Toby Scott, Director of communications and campaigns for the Methodist Church and author of the Social Media paper we discussed yesterday, answers a few questions.
Your job title is “Director of communications and campaigns”. Can you tell us what you do?
I manage the work of the communications team - events, internet communications and media - as well as creating and implementing our communication strategy, advising senior staff and developing policies such as this as requested.
So why does the Methodist Church need guidance about social media?
Because whilst social media do offer great opportunities, there are also risks. As the paper points out, but some people seem to forget, the laws of defamation apply to blogs and other social media. Similarly, there have been cases in other organisations of staff being sacked for misuse of social media, either in the content or by doing it in work time. Finally, in governance and other bodies there concerns have been raised about members of those bodies spending more time on social media than on the matters at hand.
The other answer is “because the Connexional Leaders Forum asked for it.” They felt as a body that they wanted some guidelines, and the job arrived on my desk.
The other other answer is that most comparable organisations have similar guidelines. The key point for us is that we already have rules for office holders about bringing the church into disrepute, as well asthe laws of the land on libel etc. These guidelines don’t change those existing rules at all: they just make clear how those existing rules apply in these new and fast-changing areas.
There’s a little confusion about who this advice is for. Can you clarify?
The people that these will apply to as rule are Council employees, i.e. the lay members of the Connexional Team and certain other groups such as DDEs*. (District Development Enablers) The Council is also seeking rules for its own members during meetings. For everyone else, they are guidelines or suggested best
practice. People don’t have to follow them, but should remember that our own rules and the laws of the land do apply. The guidelines also remind people that the speed of social media - which are one of the strongest
features - can lead you to say something quickly that might later cause regret, but which will stay online for ever.
We want more people to make use of online media, but doing so brings people face to face with the negative side of the Internet, so this paper tries to forewarn of the pitfalls.
Aren’t you trying to stifle criticism of ‘headquarters’ from outside?
Not in the slightest! We welcome constructive criticism. My whole communication strategy is built around spending as much time “listening” as “talking” and social media are a great way to hear what matters to
people across the Connexion. It’s why I check about 20 Methodist blogs a day - I want to know what matters to people.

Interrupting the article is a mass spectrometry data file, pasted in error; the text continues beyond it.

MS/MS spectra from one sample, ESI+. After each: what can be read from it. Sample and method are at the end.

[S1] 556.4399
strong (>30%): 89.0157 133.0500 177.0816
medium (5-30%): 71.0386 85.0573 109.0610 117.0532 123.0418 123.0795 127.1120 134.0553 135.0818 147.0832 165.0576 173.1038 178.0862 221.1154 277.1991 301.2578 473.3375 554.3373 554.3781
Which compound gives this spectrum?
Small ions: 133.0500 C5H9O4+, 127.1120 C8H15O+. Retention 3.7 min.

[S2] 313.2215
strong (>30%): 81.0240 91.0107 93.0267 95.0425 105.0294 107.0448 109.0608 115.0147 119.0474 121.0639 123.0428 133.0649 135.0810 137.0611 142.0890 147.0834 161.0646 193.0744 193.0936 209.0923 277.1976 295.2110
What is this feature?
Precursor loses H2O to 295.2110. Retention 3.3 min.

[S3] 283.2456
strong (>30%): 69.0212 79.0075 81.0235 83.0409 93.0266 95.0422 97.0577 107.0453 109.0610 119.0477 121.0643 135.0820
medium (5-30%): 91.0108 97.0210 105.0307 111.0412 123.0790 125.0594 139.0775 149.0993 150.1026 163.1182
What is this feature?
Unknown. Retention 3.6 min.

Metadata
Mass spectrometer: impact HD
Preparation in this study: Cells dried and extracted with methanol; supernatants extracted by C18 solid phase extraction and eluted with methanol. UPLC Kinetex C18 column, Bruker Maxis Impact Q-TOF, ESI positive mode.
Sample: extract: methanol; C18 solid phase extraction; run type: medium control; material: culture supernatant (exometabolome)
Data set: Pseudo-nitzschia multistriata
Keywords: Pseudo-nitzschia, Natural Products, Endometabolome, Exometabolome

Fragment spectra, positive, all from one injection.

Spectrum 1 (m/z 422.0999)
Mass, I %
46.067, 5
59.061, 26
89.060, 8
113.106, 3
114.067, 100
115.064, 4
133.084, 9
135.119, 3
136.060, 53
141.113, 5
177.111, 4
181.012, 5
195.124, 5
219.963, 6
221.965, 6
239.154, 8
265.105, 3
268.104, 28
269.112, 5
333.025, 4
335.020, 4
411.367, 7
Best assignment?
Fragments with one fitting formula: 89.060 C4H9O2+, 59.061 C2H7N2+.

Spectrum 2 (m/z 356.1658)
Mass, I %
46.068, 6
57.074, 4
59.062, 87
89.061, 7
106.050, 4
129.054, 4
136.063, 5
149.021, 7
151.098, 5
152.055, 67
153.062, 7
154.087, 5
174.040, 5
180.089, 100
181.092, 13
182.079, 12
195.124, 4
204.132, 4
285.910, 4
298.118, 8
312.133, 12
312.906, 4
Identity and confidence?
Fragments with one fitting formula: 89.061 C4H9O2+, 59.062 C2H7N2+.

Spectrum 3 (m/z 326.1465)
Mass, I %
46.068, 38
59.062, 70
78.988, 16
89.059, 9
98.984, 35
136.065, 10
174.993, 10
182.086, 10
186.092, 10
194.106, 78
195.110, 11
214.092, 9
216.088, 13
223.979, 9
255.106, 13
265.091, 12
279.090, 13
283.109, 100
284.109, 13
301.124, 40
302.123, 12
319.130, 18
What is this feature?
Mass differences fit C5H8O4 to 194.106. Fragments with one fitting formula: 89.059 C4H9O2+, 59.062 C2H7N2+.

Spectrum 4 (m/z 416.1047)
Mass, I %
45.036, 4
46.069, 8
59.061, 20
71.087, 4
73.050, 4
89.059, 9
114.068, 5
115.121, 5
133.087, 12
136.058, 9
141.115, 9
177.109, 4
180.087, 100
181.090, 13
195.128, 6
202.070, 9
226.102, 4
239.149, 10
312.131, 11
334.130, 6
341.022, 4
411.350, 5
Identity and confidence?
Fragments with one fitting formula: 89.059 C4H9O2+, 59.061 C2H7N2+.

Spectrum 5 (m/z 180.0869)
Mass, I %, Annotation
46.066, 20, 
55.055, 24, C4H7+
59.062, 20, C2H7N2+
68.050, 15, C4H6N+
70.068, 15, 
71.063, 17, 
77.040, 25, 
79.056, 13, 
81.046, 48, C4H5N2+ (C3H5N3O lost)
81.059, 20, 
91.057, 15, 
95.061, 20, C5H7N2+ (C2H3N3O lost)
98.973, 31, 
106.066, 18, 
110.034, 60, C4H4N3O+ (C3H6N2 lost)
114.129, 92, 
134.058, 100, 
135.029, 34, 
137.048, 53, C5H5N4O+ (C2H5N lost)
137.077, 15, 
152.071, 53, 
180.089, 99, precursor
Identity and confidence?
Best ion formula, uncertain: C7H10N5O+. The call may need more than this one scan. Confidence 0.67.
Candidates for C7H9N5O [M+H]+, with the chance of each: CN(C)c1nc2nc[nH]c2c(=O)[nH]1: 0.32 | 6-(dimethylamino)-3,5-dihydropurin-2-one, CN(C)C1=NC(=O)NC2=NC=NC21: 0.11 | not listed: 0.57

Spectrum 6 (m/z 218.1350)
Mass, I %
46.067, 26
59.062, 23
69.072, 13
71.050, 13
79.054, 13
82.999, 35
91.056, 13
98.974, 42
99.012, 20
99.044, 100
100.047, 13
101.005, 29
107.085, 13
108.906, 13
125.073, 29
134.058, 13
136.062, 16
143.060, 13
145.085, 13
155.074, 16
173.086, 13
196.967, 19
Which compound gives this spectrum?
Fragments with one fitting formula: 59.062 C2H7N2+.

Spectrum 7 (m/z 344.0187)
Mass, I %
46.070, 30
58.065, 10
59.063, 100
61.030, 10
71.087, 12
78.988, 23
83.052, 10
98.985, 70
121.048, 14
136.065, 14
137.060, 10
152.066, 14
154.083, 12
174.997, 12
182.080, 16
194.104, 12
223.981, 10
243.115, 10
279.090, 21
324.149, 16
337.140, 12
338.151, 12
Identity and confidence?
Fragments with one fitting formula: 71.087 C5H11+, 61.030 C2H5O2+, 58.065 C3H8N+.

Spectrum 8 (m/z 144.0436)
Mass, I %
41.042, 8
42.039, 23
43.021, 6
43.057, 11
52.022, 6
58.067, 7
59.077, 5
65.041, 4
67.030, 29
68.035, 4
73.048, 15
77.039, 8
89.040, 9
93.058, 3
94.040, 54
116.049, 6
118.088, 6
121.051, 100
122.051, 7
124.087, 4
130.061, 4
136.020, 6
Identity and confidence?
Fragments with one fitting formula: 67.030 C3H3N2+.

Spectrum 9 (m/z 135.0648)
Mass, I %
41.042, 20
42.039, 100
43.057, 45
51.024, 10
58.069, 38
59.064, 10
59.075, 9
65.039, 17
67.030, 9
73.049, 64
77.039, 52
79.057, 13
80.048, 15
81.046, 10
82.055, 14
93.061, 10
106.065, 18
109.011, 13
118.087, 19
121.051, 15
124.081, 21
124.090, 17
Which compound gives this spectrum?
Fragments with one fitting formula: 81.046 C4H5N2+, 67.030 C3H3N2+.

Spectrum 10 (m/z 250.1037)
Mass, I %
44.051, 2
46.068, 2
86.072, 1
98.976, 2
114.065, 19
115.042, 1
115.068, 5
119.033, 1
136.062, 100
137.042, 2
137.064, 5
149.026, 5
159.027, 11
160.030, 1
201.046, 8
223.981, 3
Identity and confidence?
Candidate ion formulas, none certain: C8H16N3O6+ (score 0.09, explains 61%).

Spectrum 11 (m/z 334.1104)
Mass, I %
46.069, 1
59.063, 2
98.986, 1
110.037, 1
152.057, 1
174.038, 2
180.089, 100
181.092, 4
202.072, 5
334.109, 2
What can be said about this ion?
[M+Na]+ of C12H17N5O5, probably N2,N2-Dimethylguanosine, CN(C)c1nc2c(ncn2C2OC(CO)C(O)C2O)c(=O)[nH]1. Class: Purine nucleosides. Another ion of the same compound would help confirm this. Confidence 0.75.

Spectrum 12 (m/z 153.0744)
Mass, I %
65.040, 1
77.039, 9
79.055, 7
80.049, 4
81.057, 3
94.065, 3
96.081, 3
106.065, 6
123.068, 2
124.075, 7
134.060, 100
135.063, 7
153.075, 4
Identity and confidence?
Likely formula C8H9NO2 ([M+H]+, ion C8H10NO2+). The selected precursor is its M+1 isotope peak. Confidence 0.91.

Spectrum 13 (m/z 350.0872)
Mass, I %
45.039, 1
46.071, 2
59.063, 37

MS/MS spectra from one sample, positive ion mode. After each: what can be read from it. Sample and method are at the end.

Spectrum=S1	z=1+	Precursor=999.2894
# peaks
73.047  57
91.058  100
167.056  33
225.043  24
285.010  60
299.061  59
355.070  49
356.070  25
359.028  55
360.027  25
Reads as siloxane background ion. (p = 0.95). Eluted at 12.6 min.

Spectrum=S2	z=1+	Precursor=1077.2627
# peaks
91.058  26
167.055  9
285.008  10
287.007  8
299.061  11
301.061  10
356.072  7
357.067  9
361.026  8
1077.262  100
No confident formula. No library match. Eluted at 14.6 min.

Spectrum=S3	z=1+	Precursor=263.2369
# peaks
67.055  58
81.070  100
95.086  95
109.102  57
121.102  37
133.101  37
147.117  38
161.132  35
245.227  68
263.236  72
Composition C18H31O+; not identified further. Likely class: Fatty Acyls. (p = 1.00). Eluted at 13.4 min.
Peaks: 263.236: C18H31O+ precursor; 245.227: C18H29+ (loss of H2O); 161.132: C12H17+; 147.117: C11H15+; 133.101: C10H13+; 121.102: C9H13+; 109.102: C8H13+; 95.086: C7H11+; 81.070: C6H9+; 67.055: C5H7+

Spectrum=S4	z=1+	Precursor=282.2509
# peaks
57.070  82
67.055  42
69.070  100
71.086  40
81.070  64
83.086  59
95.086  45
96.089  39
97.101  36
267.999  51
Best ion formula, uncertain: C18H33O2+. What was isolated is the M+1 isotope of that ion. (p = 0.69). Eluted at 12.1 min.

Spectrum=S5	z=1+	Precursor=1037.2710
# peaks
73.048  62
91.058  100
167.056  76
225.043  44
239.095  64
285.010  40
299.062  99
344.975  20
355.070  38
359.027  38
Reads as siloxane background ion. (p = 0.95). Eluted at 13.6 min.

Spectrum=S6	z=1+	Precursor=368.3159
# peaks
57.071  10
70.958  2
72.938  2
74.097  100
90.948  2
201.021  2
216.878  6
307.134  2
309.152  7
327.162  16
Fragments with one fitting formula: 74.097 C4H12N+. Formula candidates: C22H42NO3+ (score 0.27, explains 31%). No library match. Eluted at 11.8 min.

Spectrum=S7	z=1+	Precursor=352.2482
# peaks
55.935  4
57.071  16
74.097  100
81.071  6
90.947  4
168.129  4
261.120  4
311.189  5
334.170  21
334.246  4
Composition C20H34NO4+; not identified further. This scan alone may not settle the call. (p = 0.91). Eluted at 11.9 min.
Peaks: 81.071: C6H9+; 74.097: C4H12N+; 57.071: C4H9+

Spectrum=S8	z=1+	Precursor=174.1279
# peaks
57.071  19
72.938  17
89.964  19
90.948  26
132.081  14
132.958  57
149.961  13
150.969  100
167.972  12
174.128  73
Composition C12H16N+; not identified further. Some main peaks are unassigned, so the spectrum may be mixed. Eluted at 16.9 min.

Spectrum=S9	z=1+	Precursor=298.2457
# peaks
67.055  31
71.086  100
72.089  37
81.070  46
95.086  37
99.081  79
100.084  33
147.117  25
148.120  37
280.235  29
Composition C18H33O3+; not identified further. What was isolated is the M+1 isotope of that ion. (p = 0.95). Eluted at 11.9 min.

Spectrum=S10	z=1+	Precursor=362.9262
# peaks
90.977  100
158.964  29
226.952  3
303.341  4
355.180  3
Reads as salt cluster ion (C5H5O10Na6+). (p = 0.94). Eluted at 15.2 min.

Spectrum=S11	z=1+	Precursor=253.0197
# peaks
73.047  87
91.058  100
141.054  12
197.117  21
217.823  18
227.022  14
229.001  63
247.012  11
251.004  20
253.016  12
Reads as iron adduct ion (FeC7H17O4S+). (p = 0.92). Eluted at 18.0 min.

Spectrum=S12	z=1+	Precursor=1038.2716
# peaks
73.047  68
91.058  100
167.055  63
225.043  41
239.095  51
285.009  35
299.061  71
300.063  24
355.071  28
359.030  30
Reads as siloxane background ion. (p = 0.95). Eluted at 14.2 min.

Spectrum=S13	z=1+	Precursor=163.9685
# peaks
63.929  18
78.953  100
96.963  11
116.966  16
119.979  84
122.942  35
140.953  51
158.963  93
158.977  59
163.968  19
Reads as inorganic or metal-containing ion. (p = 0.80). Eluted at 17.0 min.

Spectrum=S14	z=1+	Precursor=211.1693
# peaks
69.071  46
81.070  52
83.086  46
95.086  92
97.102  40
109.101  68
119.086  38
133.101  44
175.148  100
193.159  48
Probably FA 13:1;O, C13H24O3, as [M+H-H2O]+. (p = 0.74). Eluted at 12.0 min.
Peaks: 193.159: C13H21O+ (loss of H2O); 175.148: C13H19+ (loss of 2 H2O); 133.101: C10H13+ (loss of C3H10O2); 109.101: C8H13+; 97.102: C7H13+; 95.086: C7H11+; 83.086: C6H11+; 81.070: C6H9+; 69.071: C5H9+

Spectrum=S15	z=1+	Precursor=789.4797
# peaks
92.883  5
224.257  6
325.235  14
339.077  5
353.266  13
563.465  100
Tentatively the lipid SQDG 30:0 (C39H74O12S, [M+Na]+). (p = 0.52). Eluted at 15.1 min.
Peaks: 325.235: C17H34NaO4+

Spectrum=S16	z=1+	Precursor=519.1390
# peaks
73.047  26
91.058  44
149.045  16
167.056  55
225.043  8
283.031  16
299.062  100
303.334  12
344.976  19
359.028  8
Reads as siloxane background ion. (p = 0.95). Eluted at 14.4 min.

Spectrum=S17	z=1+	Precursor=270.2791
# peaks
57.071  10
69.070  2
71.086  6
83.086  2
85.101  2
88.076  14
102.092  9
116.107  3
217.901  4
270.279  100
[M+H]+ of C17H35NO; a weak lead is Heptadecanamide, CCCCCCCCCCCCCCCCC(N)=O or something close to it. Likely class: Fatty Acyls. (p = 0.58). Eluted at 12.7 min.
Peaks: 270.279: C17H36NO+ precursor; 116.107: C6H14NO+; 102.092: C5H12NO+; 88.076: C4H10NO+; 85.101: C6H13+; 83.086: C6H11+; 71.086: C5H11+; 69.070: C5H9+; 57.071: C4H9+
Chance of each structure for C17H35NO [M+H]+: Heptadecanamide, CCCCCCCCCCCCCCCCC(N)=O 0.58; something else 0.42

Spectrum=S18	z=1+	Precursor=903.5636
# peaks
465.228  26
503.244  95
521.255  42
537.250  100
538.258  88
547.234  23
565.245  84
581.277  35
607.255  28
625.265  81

One area that the paper only touches on, but needs more work in the future, is how we react to someone’s “online record” (for want of a better phrase) when they seek office in the church. Should googling someone’s name become a routine part of recruitment? I’d hope not, but it might happen. We need a lot more work on this, because we always want to forgive but we also have obligations in relation to safeguarding and
What do you think are the biggest opportunities that the new social media offer?
Many, and they keep growing. For example we had over 2,500 people following the Twitter stream from Conference (not the 150 in the paper - I took the wrong figure.) That’s more people being kept up to date
through Twitter than were present in the hall. We were the first major British denomination to launch a podcast, and that attracts about 1,000 listeners a month. We haven’t yet made extensive use of Facebook, but other parts of the Church have to great effect. We ran a blog alongside the 2007 Lent Campaign to great effect, and the President and Vice President’s blog enables people to stay in touch with what those two office holders are doing.
But the biggest opportunities are in the ability social media gives to anyone to reach others. So the biggest effects will be within districts or circuits, or across groups with common interests that can’t physically meet often. We might eventually be able to get some high profile things like the Council “meeting” online as well as its physical gatherings, but the biggest opportunities will be found far beyond Methodist Church House.
I’m glad that in this nobody has so far said “if John Wesley was alive today he’d be using Facebook rather than riding around on his horse.” This is clearly not true: the mission of the Church, and individual ministry (lay and ordained), and evangelism and pastoral care all happen through personal contact. All of the media available to us from the printing press onwards can help, but there will never be a substitute for being with people when it comes to sharing the Gospel.
* See the correction in the comments below.